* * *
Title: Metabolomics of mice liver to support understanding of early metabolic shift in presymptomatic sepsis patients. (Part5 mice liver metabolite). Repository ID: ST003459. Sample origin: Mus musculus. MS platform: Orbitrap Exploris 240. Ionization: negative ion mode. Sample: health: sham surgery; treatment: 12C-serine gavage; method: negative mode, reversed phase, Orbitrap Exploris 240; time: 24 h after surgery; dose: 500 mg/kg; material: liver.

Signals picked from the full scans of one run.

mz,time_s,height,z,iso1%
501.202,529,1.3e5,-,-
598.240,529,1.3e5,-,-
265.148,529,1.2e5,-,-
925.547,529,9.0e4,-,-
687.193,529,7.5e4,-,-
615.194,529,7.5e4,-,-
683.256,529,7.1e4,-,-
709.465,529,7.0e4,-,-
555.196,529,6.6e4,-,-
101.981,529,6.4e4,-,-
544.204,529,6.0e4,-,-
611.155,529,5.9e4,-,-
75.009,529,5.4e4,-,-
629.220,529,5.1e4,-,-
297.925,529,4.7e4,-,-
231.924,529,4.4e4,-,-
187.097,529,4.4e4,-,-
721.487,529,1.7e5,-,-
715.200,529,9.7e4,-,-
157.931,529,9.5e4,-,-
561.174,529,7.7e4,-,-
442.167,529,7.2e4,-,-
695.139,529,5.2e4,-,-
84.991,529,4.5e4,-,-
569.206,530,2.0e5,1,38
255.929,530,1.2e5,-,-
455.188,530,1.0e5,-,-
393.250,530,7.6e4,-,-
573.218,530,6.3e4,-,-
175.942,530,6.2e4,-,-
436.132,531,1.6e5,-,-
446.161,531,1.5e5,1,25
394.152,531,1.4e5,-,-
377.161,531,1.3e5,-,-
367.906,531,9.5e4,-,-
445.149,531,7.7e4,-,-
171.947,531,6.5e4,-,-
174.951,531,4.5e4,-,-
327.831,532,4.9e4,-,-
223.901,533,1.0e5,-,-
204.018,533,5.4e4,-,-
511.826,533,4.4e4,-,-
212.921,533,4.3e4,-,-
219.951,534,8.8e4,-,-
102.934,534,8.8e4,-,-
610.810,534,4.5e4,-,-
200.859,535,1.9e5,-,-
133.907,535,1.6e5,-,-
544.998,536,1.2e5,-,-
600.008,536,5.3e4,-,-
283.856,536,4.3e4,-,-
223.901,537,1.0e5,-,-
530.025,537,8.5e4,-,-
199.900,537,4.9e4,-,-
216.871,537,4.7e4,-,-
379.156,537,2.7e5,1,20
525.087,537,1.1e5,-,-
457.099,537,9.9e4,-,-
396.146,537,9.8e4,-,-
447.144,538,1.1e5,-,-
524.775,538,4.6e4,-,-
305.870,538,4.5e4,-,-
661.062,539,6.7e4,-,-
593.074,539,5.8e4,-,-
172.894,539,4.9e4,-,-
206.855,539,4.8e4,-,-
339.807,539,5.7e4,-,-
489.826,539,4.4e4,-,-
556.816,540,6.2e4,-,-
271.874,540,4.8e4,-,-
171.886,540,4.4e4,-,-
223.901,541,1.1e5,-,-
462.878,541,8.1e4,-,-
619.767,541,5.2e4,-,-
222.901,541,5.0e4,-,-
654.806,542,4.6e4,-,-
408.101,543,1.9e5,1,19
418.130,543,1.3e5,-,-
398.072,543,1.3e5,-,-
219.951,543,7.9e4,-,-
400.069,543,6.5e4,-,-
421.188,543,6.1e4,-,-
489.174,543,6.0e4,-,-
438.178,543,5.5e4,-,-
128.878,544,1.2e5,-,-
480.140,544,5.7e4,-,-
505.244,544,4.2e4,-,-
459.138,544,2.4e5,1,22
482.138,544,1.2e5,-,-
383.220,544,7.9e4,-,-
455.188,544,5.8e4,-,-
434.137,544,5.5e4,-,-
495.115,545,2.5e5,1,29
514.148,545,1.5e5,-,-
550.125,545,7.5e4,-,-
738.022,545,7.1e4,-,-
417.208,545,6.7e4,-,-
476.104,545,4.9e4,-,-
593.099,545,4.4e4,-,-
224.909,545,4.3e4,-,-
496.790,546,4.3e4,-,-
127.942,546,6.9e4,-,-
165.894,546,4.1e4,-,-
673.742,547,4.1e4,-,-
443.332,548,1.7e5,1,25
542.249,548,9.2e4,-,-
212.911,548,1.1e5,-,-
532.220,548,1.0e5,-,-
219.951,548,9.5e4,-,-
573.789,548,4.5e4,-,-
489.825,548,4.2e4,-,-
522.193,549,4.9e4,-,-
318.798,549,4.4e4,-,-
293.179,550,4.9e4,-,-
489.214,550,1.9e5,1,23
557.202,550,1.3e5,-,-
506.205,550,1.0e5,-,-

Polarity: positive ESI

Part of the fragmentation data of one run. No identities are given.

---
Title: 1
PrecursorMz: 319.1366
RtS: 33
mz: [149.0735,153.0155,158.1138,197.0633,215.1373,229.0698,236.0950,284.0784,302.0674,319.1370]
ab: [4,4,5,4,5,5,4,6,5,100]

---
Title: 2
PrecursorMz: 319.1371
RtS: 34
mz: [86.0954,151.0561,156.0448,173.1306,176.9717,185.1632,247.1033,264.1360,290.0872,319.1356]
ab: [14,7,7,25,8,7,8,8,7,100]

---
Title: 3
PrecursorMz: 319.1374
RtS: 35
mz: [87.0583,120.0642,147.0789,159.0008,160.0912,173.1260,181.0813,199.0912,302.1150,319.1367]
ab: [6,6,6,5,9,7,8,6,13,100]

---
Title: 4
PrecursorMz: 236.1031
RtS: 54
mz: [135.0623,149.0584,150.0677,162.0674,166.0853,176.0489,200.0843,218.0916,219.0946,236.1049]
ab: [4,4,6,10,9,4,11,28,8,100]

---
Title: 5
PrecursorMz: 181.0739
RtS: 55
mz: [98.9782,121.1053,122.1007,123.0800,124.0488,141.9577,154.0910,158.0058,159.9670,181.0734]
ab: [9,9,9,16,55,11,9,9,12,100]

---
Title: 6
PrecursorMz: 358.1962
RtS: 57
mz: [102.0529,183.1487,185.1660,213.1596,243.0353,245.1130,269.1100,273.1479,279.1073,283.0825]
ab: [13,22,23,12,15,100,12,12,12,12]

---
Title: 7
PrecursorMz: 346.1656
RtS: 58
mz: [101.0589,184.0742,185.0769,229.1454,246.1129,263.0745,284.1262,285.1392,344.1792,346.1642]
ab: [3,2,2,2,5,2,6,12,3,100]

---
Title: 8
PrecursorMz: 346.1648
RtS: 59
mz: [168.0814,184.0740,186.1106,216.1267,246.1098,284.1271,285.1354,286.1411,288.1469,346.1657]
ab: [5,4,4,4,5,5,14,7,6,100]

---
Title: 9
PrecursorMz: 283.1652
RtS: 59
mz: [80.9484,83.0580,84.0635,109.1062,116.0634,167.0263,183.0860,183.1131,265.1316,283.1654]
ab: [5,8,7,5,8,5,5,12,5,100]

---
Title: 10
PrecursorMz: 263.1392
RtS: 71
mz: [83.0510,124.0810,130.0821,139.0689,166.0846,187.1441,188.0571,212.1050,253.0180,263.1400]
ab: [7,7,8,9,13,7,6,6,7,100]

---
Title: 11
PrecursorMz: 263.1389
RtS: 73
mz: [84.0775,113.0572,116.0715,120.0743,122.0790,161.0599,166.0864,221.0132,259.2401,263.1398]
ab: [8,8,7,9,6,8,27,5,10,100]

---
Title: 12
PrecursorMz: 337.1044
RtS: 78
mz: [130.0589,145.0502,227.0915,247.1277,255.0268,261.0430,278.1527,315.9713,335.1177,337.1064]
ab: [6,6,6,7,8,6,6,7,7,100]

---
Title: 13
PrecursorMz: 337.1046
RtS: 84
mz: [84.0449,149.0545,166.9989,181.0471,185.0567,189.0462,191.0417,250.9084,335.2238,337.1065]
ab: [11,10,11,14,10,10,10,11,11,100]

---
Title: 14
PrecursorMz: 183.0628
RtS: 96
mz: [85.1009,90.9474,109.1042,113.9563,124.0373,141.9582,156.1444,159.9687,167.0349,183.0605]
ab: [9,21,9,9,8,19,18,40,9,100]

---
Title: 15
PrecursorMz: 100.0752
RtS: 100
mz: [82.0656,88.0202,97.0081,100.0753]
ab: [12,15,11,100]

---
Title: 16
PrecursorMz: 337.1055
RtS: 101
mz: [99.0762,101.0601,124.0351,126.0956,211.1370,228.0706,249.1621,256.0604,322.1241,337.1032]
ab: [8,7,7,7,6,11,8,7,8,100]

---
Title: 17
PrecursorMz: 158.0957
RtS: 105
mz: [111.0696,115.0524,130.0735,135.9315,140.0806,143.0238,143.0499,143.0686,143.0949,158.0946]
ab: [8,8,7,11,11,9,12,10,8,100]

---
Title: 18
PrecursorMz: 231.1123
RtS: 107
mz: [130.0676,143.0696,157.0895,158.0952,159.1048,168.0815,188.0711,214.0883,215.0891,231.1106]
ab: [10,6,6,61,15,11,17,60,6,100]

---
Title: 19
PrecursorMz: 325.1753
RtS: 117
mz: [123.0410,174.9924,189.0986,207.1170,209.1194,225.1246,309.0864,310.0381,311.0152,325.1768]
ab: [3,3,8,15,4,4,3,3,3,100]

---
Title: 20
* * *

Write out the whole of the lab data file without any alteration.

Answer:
Title: Metabolomics of mice liver to support understanding of early metabolic shift in presymptomatic sepsis patients. (Part5 mice liver metabolite). Repository ID: ST003459. Sample origin: Mus musculus. MS platform: Orbitrap Exploris 240. Ionization: negative ion mode. Sample: health: sham surgery; treatment: 12C-serine gavage; method: negative mode, reversed phase, Orbitrap Exploris 240; time: 24 h after surgery; dose: 500 mg/kg; material: liver.

Signals picked from the full scans of one run.

mz,time_s,height,z,iso1%
501.202,529,1.3e5,-,-
598.240,529,1.3e5,-,-
265.148,529,1.2e5,-,-
925.547,529,9.0e4,-,-
687.193,529,7.5e4,-,-
615.194,529,7.5e4,-,-
683.256,529,7.1e4,-,-
709.465,529,7.0e4,-,-
555.196,529,6.6e4,-,-
101.981,529,6.4e4,-,-
544.204,529,6.0e4,-,-
611.155,529,5.9e4,-,-
75.009,529,5.4e4,-,-
629.220,529,5.1e4,-,-
297.925,529,4.7e4,-,-
231.924,529,4.4e4,-,-
187.097,529,4.4e4,-,-
721.487,529,1.7e5,-,-
715.200,529,9.7e4,-,-
157.931,529,9.5e4,-,-
561.174,529,7.7e4,-,-
442.167,529,7.2e4,-,-
695.139,529,5.2e4,-,-
84.991,529,4.5e4,-,-
569.206,530,2.0e5,1,38
255.929,530,1.2e5,-,-
455.188,530,1.0e5,-,-
393.250,530,7.6e4,-,-
573.218,530,6.3e4,-,-
175.942,530,6.2e4,-,-
436.132,531,1.6e5,-,-
446.161,531,1.5e5,1,25
394.152,531,1.4e5,-,-
377.161,531,1.3e5,-,-
367.906,531,9.5e4,-,-
445.149,531,7.7e4,-,-
171.947,531,6.5e4,-,-
174.951,531,4.5e4,-,-
327.831,532,4.9e4,-,-
223.901,533,1.0e5,-,-
204.018,533,5.4e4,-,-
511.826,533,4.4e4,-,-
212.921,533,4.3e4,-,-
219.951,534,8.8e4,-,-
102.934,534,8.8e4,-,-
610.810,534,4.5e4,-,-
200.859,535,1.9e5,-,-
133.907,535,1.6e5,-,-
544.998,536,1.2e5,-,-
600.008,536,5.3e4,-,-
283.856,536,4.3e4,-,-
223.901,537,1.0e5,-,-
530.025,537,8.5e4,-,-
199.900,537,4.9e4,-,-
216.871,537,4.7e4,-,-
379.156,537,2.7e5,1,20
525.087,537,1.1e5,-,-
457.099,537,9.9e4,-,-
396.146,537,9.8e4,-,-
447.144,538,1.1e5,-,-
524.775,538,4.6e4,-,-
305.870,538,4.5e4,-,-
661.062,539,6.7e4,-,-
593.074,539,5.8e4,-,-
172.894,539,4.9e4,-,-
206.855,539,4.8e4,-,-
339.807,539,5.7e4,-,-
489.826,539,4.4e4,-,-
556.816,540,6.2e4,-,-
271.874,540,4.8e4,-,-
171.886,540,4.4e4,-,-
223.901,541,1.1e5,-,-
462.878,541,8.1e4,-,-
619.767,541,5.2e4,-,-
222.901,541,5.0e4,-,-
654.806,542,4.6e4,-,-
408.101,543,1.9e5,1,19
418.130,543,1.3e5,-,-
398.072,543,1.3e5,-,-
219.951,543,7.9e4,-,-
400.069,543,6.5e4,-,-
421.188,543,6.1e4,-,-
489.174,543,6.0e4,-,-
438.178,543,5.5e4,-,-
128.878,544,1.2e5,-,-
480.140,544,5.7e4,-,-
505.244,544,4.2e4,-,-
459.138,544,2.4e5,1,22
482.138,544,1.2e5,-,-
383.220,544,7.9e4,-,-
455.188,544,5.8e4,-,-
434.137,544,5.5e4,-,-
495.115,545,2.5e5,1,29
514.148,545,1.5e5,-,-
550.125,545,7.5e4,-,-
738.022,545,7.1e4,-,-
417.208,545,6.7e4,-,-
476.104,545,4.9e4,-,-
593.099,545,4.4e4,-,-
224.909,545,4.3e4,-,-
496.790,546,4.3e4,-,-
127.942,546,6.9e4,-,-
165.894,546,4.1e4,-,-
673.742,547,4.1e4,-,-
443.332,548,1.7e5,1,25
542.249,548,9.2e4,-,-
212.911,548,1.1e5,-,-
532.220,548,1.0e5,-,-
219.951,548,9.5e4,-,-
573.789,548,4.5e4,-,-
489.825,548,4.2e4,-,-
522.193,549,4.9e4,-,-
318.798,549,4.4e4,-,-
293.179,550,4.9e4,-,-
489.214,550,1.9e5,1,23
557.202,550,1.3e5,-,-
506.205,550,1.0e5,-,-

Polarity: positive ESI

Part of the fragmentation data of one run. No identities are given.

---
Title: 1
PrecursorMz: 319.1366
RtS: 33
mz: [149.0735,153.0155,158.1138,197.0633,215.1373,229.0698,236.0950,284.0784,302.0674,319.1370]
ab: [4,4,5,4,5,5,4,6,5,100]

---
Title: 2
PrecursorMz: 319.1371
RtS: 34
mz: [86.0954,151.0561,156.0448,173.1306,176.9717,185.1632,247.1033,264.1360,290.0872,319.1356]
ab: [14,7,7,25,8,7,8,8,7,100]

---
Title: 3
PrecursorMz: 319.1374
RtS: 35
mz: [87.0583,120.0642,147.0789,159.0008,160.0912,173.1260,181.0813,199.0912,302.1150,319.1367]
ab: [6,6,6,5,9,7,8,6,13,100]

---
Title: 4
PrecursorMz: 236.1031
RtS: 54
mz: [135.0623,149.0584,150.0677,162.0674,166.0853,176.0489,200.0843,218.0916,219.0946,236.1049]
ab: [4,4,6,10,9,4,11,28,8,100]

---
Title: 5
PrecursorMz: 181.0739
RtS: 55
mz: [98.9782,121.1053,122.1007,123.0800,124.0488,141.9577,154.0910,158.0058,159.9670,181.0734]
ab: [9,9,9,16,55,11,9,9,12,100]

---
Title: 6
PrecursorMz: 358.1962
RtS: 57
mz: [102.0529,183.1487,185.1660,213.1596,243.0353,245.1130,269.1100,273.1479,279.1073,283.0825]
ab: [13,22,23,12,15,100,12,12,12,12]

---
Title: 7
PrecursorMz: 346.1656
RtS: 58
mz: [101.0589,184.0742,185.0769,229.1454,246.1129,263.0745,284.1262,285.1392,344.1792,346.1642]
ab: [3,2,2,2,5,2,6,12,3,100]

---
Title: 8
PrecursorMz: 346.1648
RtS: 59
mz: [168.0814,184.0740,186.1106,216.1267,246.1098,284.1271,285.1354,286.1411,288.1469,346.1657]
ab: [5,4,4,4,5,5,14,7,6,100]

---
Title: 9
PrecursorMz: 283.1652
RtS: 59
mz: [80.9484,83.0580,84.0635,109.1062,116.0634,167.0263,183.0860,183.1131,265.1316,283.1654]
ab: [5,8,7,5,8,5,5,12,5,100]

---
Title: 10
PrecursorMz: 263.1392
RtS: 71
mz: [83.0510,124.0810,130.0821,139.0689,166.0846,187.1441,188.0571,212.1050,253.0180,263.1400]
ab: [7,7,8,9,13,7,6,6,7,100]

---
Title: 11
PrecursorMz: 263.1389
RtS: 73
mz: [84.0775,113.0572,116.0715,120.0743,122.0790,161.0599,166.0864,221.0132,259.2401,263.1398]
ab: [8,8,7,9,6,8,27,5,10,100]

---
Title: 12
PrecursorMz: 337.1044
RtS: 78
mz: [130.0589,145.0502,227.0915,247.1277,255.0268,261.0430,278.1527,315.9713,335.1177,337.1064]
ab: [6,6,6,7,8,6,6,7,7,100]

---
Title: 13
PrecursorMz: 337.1046
RtS: 84
mz: [84.0449,149.0545,166.9989,181.0471,185.0567,189.0462,191.0417,250.9084,335.2238,337.1065]
ab: [11,10,11,14,10,10,10,11,11,100]

---
Title: 14
PrecursorMz: 183.0628
RtS: 96
mz: [85.1009,90.9474,109.1042,113.9563,124.0373,141.9582,156.1444,159.9687,167.0349,183.0605]
ab: [9,21,9,9,8,19,18,40,9,100]

---
Title: 15
PrecursorMz: 100.0752
RtS: 100
mz: [82.0656,88.0202,97.0081,100.0753]
ab: [12,15,11,100]

---
Title: 16
PrecursorMz: 337.1055
RtS: 101
mz: [99.0762,101.0601,124.0351,126.0956,211.1370,228.0706,249.1621,256.0604,322.1241,337.1032]
ab: [8,7,7,7,6,11,8,7,8,100]

---
Title: 17
PrecursorMz: 158.0957
RtS: 105
mz: [111.0696,115.0524,130.0735,135.9315,140.0806,143.0238,143.0499,143.0686,143.0949,158.0946]
ab: [8,8,7,11,11,9,12,10,8,100]

---
Title: 18
PrecursorMz: 231.1123
RtS: 107
mz: [130.0676,143.0696,157.0895,158.0952,159.1048,168.0815,188.0711,214.0883,215.0891,231.1106]
ab: [10,6,6,61,15,11,17,60,6,100]

---
Title: 19
PrecursorMz: 325.1753
RtS: 117
mz: [123.0410,174.9924,189.0986,207.1170,209.1194,225.1246,309.0864,310.0381,311.0152,325.1768]
ab: [3,3,8,15,4,4,3,3,3,100]

---
Title: 20